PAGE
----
Race Bandits: Running Without a Ticket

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If the phrase “race bandit” conjures up heroic images of outlaws in capes running away from the outstretched arms of blazered officials and race administrators, think again. Race bandits are simply people who run a race without official entry – either without a number, or with a fake one. “So what’s the big deal?” you might ask. “What harm does it do?” Woe betide the innocent person who posts that question on a running forum: tempers will soon flare, with supporters seeing it as a strike against “the man” and opponents denouncing bandits as criminals who should be strung up.

It’s a phenomenon largely confined to running and cycling races that take place on open roads where the possibility (and indeed legality) of closing the course completely to all comers is limited. Cheating, of course, is a problem in all sports. Bandits, though, often see themselves as heroically standing up for the rights of the free man – or, indeed, woman: one of the most famous “race bandits” is Bobbi Gibb, who ran the Boston Marathon in an era when women were banned, forcing organisers to rethink their sexist assumptions.

Boston has always been the epicentre of race banditting (not surprising; it’s the world’s oldest annual marathon). For years the organisers tolerated those who ran without bibs, holding them back until all the registered runners were off. They were treated as virtual folk heroes, celebrated for having a go at an event that was seen as for elite athletes.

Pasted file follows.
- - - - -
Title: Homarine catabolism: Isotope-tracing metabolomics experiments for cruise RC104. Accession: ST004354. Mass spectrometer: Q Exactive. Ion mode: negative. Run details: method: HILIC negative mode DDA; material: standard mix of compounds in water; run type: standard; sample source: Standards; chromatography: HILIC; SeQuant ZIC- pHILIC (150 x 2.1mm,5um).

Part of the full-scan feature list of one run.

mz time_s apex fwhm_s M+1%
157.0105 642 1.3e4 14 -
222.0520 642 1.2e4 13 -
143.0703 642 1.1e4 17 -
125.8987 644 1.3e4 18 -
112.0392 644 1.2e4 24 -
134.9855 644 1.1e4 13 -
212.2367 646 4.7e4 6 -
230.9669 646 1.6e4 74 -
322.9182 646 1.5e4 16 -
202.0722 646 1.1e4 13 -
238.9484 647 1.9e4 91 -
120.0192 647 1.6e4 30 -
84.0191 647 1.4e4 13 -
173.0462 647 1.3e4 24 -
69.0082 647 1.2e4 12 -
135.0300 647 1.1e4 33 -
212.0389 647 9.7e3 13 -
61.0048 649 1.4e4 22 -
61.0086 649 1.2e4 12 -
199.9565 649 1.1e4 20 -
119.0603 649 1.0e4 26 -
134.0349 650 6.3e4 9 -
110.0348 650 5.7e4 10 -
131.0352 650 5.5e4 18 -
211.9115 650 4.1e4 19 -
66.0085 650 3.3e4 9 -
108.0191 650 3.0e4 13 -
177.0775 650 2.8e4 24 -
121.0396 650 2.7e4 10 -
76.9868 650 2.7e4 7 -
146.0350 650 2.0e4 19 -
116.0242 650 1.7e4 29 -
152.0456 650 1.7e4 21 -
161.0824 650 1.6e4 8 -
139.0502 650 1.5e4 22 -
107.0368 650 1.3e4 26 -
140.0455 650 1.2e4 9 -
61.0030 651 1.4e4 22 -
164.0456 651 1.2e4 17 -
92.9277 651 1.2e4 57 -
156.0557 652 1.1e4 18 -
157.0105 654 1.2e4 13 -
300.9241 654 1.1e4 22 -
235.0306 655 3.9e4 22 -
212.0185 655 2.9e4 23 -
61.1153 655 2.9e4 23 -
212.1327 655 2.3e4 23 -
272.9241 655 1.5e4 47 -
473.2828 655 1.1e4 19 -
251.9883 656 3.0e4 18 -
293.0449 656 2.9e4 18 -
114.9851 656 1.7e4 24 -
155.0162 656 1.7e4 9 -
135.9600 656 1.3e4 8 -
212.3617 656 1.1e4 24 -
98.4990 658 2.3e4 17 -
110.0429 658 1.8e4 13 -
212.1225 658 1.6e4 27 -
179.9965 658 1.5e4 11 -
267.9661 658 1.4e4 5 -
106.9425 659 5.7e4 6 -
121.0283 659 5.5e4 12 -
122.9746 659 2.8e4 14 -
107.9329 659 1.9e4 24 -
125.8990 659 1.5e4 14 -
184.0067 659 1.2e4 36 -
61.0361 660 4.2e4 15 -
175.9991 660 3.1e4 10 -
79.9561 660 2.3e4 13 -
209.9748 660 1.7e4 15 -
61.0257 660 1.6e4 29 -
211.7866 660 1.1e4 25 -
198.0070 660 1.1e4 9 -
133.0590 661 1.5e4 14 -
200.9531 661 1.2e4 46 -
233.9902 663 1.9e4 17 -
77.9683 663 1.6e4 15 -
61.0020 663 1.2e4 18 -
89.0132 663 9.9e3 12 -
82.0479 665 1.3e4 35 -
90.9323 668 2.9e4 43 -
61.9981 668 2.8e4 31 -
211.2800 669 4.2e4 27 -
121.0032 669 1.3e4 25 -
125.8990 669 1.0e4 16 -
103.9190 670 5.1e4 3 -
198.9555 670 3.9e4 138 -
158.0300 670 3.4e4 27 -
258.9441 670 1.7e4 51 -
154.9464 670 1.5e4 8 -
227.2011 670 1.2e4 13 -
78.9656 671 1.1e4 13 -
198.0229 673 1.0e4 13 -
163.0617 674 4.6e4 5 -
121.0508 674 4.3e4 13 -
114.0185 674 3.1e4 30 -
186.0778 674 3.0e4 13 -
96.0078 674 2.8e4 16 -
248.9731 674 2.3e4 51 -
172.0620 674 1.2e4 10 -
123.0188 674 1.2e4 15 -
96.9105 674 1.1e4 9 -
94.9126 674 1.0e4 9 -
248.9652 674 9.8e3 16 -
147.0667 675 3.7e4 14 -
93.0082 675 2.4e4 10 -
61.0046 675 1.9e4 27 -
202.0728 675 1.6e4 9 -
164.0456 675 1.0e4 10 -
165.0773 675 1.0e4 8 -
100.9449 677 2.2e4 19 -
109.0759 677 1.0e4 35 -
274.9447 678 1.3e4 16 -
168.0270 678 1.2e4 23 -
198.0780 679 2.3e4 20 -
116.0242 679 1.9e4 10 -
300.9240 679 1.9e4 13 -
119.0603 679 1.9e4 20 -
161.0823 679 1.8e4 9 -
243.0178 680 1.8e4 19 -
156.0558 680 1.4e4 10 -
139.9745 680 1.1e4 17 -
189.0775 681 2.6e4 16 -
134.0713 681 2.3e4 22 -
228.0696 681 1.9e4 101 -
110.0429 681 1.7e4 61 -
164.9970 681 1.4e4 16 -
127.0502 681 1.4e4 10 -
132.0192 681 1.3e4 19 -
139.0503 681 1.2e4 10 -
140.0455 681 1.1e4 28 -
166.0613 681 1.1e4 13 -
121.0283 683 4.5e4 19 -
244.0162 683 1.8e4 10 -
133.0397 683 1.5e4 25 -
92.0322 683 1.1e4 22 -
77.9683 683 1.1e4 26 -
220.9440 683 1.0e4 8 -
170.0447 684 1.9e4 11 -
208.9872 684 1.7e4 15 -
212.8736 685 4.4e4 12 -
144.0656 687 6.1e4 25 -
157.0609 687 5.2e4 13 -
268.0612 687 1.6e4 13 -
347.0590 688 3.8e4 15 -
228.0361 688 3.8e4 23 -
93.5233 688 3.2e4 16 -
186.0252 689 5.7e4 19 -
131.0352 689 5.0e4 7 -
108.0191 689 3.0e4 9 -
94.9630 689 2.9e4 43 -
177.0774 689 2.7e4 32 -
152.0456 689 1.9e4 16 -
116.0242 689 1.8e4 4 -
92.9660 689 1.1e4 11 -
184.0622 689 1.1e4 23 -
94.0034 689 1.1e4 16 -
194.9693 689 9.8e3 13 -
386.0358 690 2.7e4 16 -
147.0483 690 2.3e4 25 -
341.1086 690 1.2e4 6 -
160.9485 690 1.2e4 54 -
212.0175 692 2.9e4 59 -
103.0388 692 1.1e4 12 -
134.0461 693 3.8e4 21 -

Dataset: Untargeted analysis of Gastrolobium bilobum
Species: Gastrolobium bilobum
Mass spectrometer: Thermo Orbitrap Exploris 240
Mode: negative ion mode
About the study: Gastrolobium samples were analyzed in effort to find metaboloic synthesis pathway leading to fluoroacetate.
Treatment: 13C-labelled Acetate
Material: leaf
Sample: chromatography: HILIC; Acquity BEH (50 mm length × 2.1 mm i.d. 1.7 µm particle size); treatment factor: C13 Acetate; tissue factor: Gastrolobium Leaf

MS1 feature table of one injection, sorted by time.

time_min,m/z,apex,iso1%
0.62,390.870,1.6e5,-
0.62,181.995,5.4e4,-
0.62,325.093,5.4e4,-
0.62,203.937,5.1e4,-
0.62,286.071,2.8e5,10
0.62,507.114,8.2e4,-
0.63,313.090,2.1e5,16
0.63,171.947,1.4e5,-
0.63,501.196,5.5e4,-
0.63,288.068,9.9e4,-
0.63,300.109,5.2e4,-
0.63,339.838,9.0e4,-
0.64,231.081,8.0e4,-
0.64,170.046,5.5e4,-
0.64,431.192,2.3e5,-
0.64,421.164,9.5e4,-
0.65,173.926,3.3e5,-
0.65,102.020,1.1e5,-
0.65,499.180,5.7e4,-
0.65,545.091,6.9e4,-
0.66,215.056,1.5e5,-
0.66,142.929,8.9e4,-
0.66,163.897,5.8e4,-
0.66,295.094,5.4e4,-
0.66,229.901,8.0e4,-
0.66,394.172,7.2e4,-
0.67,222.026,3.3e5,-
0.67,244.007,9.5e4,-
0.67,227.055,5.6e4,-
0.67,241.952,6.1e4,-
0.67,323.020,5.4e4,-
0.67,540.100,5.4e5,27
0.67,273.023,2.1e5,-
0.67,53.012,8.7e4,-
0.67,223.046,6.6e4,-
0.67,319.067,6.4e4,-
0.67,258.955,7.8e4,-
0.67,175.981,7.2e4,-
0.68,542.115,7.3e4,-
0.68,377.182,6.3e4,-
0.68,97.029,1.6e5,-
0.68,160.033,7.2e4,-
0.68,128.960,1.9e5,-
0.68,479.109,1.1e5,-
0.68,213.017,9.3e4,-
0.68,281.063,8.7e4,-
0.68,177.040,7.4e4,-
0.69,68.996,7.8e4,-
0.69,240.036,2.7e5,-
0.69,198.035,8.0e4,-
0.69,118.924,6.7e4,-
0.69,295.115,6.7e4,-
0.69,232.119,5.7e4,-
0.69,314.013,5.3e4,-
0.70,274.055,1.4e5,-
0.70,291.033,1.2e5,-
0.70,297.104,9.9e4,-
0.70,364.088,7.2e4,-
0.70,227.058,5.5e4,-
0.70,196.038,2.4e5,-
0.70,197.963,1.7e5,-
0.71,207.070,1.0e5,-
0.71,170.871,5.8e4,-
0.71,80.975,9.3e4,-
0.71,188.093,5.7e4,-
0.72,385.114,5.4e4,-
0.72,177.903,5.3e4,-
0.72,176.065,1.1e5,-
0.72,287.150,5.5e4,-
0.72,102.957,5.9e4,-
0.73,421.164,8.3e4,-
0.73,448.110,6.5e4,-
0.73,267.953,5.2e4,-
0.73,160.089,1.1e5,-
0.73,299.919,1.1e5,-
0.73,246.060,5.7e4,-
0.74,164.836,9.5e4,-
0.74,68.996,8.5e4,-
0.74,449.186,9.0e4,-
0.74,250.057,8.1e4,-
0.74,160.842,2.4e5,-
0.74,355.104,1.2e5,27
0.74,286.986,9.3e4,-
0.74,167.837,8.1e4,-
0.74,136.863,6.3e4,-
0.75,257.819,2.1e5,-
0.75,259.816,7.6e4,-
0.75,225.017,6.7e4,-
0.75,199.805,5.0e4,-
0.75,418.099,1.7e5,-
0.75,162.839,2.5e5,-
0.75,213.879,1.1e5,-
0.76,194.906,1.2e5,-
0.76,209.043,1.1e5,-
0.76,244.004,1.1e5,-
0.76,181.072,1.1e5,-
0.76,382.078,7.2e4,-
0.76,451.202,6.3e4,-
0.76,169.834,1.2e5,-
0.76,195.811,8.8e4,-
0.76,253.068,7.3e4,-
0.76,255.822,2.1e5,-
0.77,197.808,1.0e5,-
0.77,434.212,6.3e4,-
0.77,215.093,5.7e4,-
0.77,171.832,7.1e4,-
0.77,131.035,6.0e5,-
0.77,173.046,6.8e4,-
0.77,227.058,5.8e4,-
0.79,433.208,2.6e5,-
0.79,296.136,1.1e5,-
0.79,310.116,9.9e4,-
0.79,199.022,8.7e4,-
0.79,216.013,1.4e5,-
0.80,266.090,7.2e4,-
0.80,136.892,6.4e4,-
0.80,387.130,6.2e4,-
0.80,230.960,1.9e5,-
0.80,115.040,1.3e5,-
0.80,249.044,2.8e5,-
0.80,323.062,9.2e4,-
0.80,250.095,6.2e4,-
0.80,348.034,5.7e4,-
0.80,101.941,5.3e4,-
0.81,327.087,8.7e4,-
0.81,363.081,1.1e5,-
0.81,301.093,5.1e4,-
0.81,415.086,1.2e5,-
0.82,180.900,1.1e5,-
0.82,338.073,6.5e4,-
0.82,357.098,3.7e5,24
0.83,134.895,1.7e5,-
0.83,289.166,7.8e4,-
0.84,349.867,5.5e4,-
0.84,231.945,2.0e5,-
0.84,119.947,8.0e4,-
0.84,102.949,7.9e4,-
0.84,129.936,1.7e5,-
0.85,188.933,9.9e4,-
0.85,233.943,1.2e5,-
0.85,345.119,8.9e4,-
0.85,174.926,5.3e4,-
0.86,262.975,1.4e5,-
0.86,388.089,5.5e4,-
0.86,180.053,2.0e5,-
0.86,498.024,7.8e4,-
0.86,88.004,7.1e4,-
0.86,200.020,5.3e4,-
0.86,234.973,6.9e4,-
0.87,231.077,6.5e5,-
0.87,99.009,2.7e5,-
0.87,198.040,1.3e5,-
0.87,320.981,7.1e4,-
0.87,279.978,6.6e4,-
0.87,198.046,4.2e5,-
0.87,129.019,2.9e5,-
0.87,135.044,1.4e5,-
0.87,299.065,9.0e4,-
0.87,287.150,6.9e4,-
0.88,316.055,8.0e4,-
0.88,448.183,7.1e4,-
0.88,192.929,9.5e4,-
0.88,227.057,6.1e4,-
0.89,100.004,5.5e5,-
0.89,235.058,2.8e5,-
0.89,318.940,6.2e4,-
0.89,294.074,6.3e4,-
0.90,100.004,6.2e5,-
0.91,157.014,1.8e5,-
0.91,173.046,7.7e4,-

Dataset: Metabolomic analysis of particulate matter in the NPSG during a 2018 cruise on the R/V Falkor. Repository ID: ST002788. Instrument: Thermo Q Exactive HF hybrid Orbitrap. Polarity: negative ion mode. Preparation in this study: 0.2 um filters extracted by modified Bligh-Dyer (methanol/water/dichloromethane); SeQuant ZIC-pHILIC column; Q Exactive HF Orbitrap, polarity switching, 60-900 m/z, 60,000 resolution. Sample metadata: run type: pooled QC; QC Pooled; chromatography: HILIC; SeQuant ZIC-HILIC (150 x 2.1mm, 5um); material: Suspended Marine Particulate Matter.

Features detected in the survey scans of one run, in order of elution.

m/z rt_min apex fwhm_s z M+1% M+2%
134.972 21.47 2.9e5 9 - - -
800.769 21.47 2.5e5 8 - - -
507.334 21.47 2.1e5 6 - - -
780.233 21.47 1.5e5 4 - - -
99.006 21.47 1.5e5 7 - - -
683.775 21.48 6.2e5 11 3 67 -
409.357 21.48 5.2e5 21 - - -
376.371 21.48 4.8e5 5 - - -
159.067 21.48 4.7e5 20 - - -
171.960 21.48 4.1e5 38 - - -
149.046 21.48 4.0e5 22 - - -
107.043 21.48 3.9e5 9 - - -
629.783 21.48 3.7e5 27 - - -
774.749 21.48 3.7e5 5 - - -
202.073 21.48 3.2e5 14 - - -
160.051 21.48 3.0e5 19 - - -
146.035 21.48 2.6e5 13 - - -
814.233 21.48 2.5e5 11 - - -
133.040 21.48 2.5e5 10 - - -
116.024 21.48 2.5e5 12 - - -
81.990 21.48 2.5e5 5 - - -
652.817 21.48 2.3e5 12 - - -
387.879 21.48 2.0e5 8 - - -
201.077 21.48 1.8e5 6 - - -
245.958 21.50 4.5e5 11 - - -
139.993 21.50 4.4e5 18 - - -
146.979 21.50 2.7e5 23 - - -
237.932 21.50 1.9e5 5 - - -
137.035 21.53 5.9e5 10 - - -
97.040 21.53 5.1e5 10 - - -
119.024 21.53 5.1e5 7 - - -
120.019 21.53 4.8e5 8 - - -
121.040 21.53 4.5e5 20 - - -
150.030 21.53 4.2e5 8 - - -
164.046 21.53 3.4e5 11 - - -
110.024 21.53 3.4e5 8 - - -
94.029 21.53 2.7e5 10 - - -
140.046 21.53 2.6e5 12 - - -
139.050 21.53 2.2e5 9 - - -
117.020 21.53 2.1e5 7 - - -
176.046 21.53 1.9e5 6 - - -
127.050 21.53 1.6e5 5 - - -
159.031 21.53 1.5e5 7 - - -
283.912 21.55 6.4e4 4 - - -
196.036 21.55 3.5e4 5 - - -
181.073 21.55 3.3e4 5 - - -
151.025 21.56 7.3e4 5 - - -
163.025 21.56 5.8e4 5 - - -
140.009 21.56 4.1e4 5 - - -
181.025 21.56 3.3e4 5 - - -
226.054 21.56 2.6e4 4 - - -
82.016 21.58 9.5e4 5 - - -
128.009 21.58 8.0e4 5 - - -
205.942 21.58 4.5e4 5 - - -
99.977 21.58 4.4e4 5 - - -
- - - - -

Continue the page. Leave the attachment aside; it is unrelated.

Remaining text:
These days, marathons have become mass participation events. Entries are prized, expensive and often involve hard work not only in training but also in fundraising for charity. Organisers have to account for numbers, take out expensive insurance, and make sure they have enough supplies and medals for the entrants. More than that, they have a duty of care, a responsibility for those who join in. And if something really bad happens, it’s all their fault. Since 2014, even Boston has now banned the bandits. So are the days of banditry over? Not according to one…

A Race Bandit Speaks

How long have you been banditting for?